The Beauty of God’s Wrath

God’s wrath is the most unpopular of his attributes, and understandably so. But if we stare at the gospel long enough, even God’s wrath seems beautiful.

Psalm 75:6-8 says,

For not from the east or from the west
    and not from the wilderness comes lifting up,
but it is God who executes judgment,
    putting down one and lifting up another.
For in the hand of the Lord there is a cup
    with foaming wine, well mixed,
and he pours out from it,
    and all the wicked of the earth
    shall drain it down to the dregs.

That’s intense. And it should be. After all, the psalm is referring to the holy God of the universe who cannot tolerate sin, lest he ceases to be God. In that God’s hand, there is a cup of wrath from which the wicked will one day drink.

That sounds like terrible news until you turn right in your Bible and read this in the gospel of John:

When the soldiers had crucified Jesus, they took his garments and divided them into four parts, one part for each soldier; also his tunic.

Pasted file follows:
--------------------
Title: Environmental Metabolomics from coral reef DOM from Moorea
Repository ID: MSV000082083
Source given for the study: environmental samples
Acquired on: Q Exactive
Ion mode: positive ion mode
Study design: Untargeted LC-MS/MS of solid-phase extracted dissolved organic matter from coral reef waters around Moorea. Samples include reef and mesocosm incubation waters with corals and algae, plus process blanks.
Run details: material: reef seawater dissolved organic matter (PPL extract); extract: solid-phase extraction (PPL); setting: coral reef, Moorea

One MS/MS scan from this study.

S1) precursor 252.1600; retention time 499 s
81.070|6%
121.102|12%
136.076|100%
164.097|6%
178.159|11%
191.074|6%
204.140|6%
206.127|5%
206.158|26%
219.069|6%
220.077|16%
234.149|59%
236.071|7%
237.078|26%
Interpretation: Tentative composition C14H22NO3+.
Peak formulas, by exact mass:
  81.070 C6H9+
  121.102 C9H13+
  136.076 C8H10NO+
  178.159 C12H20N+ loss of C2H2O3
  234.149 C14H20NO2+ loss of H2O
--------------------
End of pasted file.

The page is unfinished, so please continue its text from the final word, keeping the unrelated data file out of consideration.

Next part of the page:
After this, Jesus, knowing that all was now finished, said (to fulfill the Scripture), “I thirst.” A jar full of sour wine stood there, so they put a sponge full of the sour wine on a hyssop branch and held it to his mouth. When Jesus had received the sour wine, he said, “It is finished,” and he bowed his head and gave up his spirit. (John 19:23, 28-30)

Jesus thirsted on the cross; not just for water for his body, which I’m sure he did, but for the love of his Father.

The Father, whom he had known and loved and enjoyed for all of eternity up to that point, had always replied with grace.

But not this time.

Instead of grace, Jesus tasted justice. Just like the soldiers who shoved the sour wine to Jesus’ cotton-dry mouth, the Father thrust forward his foaming cup of wrath to the lips of his Son—but he didn’t make Jesus drink it.

***

Earlier, in the Garden of Gethsemane, Jesus knew he would be presented with this cup. And it nearly killed him.

Knowing this moment would come, he fell to his knees in the garden and twice cried out in agony to his father: “Abba, Father, all things are possible for you. Remove this cup from me” (Mark 14:36; Matthew 26:39-42). His sweat turned to blood at the terror of that foaming cup.

Yet, knowing full well the horrors to come, Jesus said, “Yet not what I will, but what you will,” and set his face towards Jerusalem, a Lamb going to the slaughter.

***

As his Father’s hand shoved forward the well-mixed cup of wrath, Jesus grabbed it, drained it down to the dregs, and said, “It is finished.”

After uttering those final words, Jesus gave up the ghost and was buried in a borrowed tomb for three days, and darkness descended on the land.